"But (I may be told) no commoner has been consul since the expulsion of the kings. What then? ought no [p. 254]
innovation to be introduced? and what has not yet been practised, (and in a new state there are many things not yet practised,) ought not even such measures, even though they be useful, be adopted?
During the reign of Romulus there were no pontiffs, nor augurs: they were appointed by Numa Pompilius. There was no census in the state, nor the distribution of centuries and classes; it was introduced by Servius Tullius: there never had been consuls; they were created after the expulsion of the kings.
Of a dictator neither the office nor the name had existed; it commenced its existence among the senators. There were no tribunes of the people, aediles, nor quaestors: it was resolved that those officers should be appointed. Within the last ten years we both created decemvirs for compiling laws, and we abolished them.
Who can doubt but that in a city doomed for eternal duration, increasing to an immense magnitude, new civil offices, priesthoods, rights of families and of individuals, may be established?
This very matter, that there should not be the right of intermarriage between patricians and commons, did not the decemvirs introduce within the last few years to the utmost injury of the commons, on a principle most detrimental to the public? Can there be a greater or more marked insult, than that one portion of the state, as if contaminated, should be deemed unworthy of intermarriage? What else is it than to suffer exile within the same walls, actual rustication?
They wish to prevent our being mixed with them by affinity or consanguinity; that our blood be not mingled with theirs. What?
if this cast a stain on that nobility of yours, which most of you, the progeny of Albans or Sabines, possess, not in right of birth or blood, but by co-optation into the patricians, having been elected either by the kings, or after the expulsion of kings, by order of the people, could ye not keep it pure by private regulations, by neither marrying into the commons, and by not suffering your daughters or sisters to marry out of the patricians. No one of the commons would offer violence to a patrician maiden; such lust as that belongs to the patricians.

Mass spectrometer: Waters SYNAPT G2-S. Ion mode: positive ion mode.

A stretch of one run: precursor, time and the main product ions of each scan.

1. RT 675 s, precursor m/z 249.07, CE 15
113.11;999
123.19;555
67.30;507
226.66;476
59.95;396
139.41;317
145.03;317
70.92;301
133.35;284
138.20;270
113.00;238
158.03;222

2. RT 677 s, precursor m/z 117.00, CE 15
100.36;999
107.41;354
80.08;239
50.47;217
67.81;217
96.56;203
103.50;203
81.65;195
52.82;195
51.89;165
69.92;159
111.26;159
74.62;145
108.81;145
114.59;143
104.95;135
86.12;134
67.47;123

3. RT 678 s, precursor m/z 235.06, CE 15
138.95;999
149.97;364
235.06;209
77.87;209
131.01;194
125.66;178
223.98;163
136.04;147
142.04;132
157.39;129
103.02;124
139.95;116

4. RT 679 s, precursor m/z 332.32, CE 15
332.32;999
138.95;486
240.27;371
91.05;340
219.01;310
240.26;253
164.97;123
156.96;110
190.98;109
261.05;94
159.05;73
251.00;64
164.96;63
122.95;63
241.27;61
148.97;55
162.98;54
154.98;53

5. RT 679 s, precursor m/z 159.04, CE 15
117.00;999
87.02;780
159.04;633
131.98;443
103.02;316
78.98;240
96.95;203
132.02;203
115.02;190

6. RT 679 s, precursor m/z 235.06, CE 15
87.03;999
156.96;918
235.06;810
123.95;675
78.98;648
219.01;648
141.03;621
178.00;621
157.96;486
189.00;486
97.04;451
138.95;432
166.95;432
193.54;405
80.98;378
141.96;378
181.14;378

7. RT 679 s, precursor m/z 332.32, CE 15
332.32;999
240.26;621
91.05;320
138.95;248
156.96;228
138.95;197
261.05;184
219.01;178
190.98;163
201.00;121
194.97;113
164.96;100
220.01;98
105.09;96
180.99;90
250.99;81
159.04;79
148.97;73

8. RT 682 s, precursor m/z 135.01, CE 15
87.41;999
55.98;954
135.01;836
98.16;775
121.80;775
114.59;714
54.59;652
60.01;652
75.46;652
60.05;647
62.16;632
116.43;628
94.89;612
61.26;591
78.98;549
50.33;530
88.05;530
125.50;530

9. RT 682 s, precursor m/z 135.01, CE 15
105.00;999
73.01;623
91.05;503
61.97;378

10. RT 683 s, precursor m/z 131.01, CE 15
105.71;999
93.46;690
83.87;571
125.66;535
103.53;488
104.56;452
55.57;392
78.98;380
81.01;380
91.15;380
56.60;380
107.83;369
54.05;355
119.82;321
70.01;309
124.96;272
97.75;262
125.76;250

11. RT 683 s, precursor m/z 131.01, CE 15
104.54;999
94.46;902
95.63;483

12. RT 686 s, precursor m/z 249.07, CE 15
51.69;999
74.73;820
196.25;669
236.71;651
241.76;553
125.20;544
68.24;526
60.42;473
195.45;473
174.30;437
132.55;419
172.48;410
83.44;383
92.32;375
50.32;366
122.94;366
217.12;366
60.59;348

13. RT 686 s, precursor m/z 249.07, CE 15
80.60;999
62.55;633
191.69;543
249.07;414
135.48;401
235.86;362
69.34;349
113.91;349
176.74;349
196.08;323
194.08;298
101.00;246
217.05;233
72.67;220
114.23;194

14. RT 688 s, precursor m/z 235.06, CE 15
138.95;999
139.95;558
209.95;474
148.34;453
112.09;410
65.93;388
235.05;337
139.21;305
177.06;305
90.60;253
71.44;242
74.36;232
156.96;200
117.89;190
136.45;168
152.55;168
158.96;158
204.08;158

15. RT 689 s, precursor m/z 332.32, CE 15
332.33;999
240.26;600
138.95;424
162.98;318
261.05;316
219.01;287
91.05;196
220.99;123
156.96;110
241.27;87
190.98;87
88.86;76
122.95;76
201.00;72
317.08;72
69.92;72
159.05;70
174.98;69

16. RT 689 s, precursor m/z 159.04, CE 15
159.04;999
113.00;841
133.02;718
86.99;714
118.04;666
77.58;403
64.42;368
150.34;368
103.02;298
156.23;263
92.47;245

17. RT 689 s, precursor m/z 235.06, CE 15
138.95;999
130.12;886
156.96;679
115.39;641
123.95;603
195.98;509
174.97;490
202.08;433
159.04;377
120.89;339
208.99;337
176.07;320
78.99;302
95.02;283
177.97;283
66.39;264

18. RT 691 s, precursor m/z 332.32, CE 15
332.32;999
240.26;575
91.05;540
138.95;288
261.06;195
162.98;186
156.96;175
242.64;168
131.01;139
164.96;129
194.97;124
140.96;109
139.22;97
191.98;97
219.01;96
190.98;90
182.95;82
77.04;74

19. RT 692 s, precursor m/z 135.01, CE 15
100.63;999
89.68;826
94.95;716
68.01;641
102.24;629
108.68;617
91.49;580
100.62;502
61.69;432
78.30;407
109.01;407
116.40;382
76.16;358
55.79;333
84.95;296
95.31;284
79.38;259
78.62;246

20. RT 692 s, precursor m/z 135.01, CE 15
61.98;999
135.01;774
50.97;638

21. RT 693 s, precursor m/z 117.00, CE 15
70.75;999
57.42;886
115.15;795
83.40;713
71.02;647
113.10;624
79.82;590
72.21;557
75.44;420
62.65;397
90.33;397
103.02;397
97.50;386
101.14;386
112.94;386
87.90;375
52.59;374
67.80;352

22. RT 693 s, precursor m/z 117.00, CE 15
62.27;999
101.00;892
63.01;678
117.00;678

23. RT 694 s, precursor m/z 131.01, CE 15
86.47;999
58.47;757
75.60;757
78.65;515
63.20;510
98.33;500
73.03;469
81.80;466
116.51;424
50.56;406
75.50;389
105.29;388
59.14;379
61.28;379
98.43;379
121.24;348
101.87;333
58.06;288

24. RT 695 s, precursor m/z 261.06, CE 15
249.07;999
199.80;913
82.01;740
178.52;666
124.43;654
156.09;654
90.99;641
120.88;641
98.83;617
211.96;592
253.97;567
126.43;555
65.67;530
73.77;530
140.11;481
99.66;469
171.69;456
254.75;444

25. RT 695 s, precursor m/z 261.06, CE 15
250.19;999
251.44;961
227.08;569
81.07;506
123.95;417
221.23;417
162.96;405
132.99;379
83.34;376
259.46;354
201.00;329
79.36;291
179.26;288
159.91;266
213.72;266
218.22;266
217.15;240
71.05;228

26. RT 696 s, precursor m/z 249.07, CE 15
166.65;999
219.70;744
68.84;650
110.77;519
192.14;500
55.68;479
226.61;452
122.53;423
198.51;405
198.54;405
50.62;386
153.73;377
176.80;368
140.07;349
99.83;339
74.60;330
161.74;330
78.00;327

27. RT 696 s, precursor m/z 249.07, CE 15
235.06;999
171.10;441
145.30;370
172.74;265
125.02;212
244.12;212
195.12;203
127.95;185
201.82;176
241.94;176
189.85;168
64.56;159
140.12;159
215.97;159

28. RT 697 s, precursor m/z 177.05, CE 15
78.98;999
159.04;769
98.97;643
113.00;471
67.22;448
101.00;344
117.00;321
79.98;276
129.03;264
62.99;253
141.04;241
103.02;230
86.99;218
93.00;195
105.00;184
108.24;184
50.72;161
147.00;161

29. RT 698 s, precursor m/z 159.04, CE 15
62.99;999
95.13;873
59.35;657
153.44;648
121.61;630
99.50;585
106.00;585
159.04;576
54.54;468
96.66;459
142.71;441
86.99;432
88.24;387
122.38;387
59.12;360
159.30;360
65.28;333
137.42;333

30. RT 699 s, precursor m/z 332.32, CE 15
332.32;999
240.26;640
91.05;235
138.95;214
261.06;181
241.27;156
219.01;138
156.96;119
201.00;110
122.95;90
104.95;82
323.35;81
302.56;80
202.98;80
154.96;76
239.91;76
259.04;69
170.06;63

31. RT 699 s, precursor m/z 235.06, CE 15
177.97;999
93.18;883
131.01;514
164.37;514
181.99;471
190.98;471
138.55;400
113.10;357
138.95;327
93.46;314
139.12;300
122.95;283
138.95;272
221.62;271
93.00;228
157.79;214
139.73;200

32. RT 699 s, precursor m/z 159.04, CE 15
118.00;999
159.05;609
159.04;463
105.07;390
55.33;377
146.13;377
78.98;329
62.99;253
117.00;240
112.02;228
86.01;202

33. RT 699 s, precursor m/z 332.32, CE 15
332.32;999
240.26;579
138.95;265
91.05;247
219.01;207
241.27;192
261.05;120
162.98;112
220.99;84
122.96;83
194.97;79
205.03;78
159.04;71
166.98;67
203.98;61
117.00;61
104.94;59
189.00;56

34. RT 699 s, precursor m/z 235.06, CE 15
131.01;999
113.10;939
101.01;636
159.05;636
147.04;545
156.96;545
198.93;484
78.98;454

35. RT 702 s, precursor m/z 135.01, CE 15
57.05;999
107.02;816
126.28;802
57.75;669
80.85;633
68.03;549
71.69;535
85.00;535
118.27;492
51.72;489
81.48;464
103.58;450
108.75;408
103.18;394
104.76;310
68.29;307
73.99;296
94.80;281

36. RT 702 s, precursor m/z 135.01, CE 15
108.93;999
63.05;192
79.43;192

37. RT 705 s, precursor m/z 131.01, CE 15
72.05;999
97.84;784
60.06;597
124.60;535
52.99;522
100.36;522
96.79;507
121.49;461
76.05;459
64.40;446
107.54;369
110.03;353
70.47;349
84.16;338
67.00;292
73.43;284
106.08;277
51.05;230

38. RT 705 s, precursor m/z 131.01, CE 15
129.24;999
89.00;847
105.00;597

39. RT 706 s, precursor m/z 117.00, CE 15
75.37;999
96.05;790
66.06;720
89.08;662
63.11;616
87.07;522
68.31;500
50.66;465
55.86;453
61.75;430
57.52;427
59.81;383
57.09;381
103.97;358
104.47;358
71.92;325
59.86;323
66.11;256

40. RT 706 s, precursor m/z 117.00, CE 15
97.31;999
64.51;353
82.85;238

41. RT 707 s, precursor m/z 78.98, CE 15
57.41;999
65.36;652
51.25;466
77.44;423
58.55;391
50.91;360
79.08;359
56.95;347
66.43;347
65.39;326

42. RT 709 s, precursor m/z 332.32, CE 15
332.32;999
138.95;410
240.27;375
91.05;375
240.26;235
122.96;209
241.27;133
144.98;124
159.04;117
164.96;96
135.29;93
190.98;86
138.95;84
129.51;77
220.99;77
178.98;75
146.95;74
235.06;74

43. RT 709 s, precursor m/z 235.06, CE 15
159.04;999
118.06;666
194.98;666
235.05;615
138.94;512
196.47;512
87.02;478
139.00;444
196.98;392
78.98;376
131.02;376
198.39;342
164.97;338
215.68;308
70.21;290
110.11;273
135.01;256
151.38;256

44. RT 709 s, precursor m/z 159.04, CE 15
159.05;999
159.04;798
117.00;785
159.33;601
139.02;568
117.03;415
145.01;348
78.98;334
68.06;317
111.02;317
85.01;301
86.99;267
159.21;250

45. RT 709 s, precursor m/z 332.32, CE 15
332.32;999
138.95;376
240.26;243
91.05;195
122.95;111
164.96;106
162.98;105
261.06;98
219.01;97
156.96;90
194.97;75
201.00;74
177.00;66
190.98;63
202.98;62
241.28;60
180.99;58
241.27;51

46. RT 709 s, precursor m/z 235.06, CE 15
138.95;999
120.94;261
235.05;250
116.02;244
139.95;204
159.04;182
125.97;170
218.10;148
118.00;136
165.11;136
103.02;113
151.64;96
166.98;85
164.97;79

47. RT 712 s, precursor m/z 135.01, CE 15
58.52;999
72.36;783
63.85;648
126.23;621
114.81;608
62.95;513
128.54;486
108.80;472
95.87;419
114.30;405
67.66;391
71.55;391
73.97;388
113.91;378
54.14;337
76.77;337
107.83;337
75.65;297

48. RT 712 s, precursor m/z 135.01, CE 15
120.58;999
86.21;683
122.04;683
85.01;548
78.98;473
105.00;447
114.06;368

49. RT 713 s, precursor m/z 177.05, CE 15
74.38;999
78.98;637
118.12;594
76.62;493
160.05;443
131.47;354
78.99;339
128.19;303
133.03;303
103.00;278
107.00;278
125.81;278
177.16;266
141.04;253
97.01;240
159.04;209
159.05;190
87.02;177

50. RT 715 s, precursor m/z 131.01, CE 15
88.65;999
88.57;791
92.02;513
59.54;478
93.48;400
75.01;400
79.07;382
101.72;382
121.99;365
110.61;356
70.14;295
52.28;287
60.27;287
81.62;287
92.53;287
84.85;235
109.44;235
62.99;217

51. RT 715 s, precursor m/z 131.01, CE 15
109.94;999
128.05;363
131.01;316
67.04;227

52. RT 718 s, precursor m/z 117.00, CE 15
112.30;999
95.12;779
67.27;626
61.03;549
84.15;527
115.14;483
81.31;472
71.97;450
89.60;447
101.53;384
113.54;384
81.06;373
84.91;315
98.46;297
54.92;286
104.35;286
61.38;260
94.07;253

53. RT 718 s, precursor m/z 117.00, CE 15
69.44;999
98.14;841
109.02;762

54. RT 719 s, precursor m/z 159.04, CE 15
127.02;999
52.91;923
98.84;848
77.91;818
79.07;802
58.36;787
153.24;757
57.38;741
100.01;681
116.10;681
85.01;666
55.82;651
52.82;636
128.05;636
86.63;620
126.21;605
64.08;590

None of them would oblige any man against his will to enter into a marriage contract.
But really that such a thing should be prevented by law, that the intermarriage of the patricians and plebeians should be interdicted, that it is which is insulting to the commons. Why do you not combine in enacting a [p. 255]
law that there shall be no intermarriage between rich and poor?
That which has in all places and always been the business of private regulations, that a woman might marry into whatever family she has been engaged to, and that each man might take a wife out of whatever family he had contracted with, that ye shackle with the restraints of a most tyrannical law, by which ye sever the bonds of civil society and split one state into two.
Why do ye not enact a law that a plebeian shall not dwell in the neighbourhood of a patrician? that he shall not go the same road with him? that he shall not enter the same banquet with him? that he shall not stand in the same forum? For what else is there in the matter, if a patrician man wed a plebeian woman, or a plebeian a patrician? What right, pray, is thereby changed?
the children surely go with the father. Nor is there any thing which we seek from intermarriage with you, except that we may be held in the number of human beings and fellow citizens; nor is there any reason why ye contest the point, except that it delights you to strive for insult and ignominy to us.